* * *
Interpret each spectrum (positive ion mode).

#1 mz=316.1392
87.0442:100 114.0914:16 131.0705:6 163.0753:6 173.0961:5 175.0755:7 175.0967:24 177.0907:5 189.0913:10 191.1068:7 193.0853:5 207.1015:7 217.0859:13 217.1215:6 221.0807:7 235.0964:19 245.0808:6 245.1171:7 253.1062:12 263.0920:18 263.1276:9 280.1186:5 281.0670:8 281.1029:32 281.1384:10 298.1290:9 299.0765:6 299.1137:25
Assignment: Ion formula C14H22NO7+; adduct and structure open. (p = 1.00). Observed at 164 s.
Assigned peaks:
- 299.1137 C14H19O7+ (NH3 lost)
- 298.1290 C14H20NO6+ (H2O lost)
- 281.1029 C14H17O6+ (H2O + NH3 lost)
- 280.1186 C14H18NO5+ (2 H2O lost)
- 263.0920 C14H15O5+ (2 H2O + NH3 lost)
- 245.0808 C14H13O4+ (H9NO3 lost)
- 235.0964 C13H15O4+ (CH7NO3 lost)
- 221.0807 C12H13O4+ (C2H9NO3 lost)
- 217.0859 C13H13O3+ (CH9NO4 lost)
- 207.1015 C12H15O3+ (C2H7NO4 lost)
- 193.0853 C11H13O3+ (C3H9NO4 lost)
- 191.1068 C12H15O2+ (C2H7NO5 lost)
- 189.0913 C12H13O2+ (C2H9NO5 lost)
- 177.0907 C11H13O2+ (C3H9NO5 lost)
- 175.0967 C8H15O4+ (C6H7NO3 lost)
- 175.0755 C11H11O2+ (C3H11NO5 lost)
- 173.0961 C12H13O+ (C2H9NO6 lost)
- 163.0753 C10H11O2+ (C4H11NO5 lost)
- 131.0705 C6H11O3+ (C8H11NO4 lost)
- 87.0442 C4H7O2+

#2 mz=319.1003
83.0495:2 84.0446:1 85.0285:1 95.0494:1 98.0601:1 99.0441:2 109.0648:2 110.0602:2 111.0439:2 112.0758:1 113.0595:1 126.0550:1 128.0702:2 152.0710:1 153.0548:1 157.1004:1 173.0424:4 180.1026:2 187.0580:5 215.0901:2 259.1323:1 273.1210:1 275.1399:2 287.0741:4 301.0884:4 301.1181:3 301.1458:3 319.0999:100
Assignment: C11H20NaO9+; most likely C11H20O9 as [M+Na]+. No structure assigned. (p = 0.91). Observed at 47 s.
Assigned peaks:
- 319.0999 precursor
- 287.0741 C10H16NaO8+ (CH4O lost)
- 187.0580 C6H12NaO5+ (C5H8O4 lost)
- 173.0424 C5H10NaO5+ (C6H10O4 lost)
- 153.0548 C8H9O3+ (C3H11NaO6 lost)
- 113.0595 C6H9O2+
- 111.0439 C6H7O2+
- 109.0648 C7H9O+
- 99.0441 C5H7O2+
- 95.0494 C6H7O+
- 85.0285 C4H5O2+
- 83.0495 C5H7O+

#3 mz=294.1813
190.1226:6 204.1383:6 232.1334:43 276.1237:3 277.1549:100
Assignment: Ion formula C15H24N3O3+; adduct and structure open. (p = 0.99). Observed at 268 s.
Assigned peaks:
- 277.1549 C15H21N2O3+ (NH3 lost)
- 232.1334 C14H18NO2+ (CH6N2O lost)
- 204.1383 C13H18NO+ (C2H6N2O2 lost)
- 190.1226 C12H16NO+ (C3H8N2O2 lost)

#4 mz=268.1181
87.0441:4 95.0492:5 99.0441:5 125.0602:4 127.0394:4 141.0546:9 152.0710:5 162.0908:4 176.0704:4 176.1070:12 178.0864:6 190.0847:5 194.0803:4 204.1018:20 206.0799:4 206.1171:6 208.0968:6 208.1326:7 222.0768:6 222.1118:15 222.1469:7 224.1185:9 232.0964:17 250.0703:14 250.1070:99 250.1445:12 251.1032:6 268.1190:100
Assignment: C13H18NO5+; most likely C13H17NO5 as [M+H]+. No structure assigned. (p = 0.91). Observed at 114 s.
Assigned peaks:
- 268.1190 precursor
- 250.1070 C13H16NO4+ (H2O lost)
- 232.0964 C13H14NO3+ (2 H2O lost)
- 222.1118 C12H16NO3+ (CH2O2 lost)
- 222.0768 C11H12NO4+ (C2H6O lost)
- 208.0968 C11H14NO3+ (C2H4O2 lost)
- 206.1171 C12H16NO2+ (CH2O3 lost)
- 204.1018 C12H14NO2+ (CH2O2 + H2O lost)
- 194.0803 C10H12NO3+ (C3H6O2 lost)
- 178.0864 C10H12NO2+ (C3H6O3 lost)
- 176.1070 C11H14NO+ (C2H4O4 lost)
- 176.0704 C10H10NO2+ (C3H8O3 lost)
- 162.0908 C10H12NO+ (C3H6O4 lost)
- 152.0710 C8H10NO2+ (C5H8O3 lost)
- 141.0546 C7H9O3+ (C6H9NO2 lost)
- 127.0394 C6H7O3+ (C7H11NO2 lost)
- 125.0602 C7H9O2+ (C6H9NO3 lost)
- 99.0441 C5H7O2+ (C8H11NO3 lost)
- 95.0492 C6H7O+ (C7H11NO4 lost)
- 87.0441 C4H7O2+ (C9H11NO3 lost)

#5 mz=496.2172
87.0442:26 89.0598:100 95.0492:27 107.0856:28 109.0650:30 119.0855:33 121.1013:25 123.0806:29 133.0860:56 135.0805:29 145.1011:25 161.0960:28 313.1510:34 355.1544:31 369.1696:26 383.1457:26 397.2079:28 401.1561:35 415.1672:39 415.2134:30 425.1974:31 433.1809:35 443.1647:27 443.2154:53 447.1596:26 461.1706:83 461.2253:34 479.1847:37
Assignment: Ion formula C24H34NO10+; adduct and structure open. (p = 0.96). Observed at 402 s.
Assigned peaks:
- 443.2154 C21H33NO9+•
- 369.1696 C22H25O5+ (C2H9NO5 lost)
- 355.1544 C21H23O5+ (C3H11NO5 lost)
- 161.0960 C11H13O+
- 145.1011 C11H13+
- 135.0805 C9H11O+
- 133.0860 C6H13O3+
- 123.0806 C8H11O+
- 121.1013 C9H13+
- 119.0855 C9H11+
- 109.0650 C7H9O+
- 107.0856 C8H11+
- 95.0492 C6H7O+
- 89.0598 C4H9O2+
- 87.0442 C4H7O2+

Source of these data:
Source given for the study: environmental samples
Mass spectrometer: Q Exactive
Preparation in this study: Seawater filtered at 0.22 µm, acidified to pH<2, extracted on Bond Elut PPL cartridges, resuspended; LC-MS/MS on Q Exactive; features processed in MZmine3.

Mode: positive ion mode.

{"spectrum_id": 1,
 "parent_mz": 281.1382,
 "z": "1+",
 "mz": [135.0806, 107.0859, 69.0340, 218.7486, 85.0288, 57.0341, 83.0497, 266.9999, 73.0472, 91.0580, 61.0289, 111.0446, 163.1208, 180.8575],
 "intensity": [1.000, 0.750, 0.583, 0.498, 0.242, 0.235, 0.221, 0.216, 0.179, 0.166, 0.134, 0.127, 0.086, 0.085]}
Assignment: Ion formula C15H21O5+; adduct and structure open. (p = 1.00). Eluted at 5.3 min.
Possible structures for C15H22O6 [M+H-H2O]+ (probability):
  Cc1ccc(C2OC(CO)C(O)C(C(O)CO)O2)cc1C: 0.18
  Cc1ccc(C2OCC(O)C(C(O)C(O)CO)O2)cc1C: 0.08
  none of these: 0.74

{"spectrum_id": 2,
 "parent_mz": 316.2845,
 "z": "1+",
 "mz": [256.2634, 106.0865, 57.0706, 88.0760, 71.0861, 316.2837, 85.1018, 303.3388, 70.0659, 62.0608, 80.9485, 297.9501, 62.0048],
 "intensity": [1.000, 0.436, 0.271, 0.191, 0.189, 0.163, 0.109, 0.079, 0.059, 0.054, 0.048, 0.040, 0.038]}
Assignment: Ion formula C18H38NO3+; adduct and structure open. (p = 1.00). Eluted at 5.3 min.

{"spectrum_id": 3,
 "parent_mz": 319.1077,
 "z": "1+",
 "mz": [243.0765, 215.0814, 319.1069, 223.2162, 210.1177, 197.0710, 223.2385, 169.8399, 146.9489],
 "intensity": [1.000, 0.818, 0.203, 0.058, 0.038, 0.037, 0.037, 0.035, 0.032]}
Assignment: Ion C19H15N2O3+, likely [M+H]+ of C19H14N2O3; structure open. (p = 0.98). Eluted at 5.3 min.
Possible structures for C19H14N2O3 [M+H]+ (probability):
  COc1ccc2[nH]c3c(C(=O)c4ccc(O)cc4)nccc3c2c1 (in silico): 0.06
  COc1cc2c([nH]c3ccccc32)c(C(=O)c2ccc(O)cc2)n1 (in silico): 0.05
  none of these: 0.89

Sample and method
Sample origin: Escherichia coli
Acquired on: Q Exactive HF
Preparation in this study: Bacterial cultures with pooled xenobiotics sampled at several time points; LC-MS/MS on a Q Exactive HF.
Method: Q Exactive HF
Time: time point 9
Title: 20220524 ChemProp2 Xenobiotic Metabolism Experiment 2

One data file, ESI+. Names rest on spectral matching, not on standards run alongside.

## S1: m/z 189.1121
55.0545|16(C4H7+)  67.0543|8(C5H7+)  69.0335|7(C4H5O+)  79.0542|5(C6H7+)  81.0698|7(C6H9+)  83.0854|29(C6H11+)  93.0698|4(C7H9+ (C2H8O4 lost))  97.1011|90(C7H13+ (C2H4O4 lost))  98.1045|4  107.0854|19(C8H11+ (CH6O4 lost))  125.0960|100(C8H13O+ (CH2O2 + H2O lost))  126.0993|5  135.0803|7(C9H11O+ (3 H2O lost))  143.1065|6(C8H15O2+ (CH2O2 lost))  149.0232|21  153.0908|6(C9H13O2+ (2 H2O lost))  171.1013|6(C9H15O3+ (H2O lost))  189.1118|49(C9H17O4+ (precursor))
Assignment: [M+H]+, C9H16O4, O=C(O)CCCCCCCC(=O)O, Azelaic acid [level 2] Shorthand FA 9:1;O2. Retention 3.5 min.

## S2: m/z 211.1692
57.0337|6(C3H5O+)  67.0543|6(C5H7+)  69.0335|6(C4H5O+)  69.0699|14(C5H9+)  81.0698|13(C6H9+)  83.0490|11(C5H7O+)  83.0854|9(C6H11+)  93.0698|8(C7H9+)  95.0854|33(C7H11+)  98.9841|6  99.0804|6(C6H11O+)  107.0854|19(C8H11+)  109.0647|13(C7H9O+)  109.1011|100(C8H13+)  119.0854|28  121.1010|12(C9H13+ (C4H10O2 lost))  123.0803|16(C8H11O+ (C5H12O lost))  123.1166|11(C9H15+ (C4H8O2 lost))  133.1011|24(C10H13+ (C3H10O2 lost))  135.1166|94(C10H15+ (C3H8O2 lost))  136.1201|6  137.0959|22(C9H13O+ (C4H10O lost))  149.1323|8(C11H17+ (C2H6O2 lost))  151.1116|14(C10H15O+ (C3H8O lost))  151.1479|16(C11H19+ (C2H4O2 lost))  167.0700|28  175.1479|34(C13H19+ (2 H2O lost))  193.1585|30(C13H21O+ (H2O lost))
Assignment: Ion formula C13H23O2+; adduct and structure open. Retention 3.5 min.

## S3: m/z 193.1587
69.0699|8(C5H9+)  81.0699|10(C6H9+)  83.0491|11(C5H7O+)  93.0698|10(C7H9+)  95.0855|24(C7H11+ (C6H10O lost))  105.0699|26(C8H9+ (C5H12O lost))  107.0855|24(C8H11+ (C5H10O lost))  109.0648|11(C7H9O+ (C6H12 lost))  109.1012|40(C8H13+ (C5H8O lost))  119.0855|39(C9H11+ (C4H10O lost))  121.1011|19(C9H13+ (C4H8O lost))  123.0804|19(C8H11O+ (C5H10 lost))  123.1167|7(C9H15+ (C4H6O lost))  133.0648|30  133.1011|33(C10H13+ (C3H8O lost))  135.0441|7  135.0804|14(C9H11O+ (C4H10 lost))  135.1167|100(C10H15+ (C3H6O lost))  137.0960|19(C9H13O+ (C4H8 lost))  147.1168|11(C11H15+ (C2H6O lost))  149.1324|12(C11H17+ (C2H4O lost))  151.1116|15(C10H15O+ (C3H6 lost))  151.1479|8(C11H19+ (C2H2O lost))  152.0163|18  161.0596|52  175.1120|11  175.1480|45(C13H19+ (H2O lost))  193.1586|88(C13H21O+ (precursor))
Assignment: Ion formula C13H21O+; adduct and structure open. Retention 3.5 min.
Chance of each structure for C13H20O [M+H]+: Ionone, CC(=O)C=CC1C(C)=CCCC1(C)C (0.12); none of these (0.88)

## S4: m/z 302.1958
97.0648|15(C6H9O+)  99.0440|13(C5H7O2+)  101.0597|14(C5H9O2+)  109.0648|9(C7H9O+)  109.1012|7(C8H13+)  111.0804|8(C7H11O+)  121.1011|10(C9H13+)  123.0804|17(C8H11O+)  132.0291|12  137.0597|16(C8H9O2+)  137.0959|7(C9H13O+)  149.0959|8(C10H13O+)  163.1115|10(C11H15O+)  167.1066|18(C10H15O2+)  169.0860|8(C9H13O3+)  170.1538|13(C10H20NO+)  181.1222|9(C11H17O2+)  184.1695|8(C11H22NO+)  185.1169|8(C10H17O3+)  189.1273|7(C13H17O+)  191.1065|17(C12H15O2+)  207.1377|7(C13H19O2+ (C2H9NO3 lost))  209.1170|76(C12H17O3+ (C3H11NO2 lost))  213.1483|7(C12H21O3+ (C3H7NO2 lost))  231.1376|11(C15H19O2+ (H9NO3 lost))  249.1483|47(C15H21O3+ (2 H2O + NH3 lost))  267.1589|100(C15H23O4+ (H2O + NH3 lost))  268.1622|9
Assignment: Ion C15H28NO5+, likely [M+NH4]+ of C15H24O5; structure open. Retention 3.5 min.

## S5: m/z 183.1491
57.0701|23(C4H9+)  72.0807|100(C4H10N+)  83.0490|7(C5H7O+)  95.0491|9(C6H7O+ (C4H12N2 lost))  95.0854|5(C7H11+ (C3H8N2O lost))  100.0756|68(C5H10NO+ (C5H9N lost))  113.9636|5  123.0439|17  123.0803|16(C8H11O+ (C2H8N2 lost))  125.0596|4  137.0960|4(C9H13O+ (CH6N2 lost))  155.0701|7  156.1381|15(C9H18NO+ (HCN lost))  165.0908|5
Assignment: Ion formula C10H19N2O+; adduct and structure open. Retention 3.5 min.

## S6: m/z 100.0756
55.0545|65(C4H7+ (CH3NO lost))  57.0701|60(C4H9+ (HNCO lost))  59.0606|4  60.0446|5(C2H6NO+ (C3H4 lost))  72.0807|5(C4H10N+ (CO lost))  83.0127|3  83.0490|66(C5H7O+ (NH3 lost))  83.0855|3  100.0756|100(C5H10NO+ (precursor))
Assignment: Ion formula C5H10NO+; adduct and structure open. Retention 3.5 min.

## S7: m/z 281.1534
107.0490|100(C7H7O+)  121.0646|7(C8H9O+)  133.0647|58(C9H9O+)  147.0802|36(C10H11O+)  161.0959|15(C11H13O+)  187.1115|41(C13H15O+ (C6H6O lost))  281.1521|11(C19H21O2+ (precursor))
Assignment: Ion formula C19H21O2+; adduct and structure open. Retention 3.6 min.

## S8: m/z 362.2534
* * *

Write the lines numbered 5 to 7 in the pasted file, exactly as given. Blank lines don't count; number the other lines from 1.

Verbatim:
Assigned peaks:
- 299.1137 C14H19O7+ (NH3 lost)
- 298.1290 C14H20NO6+ (H2O lost)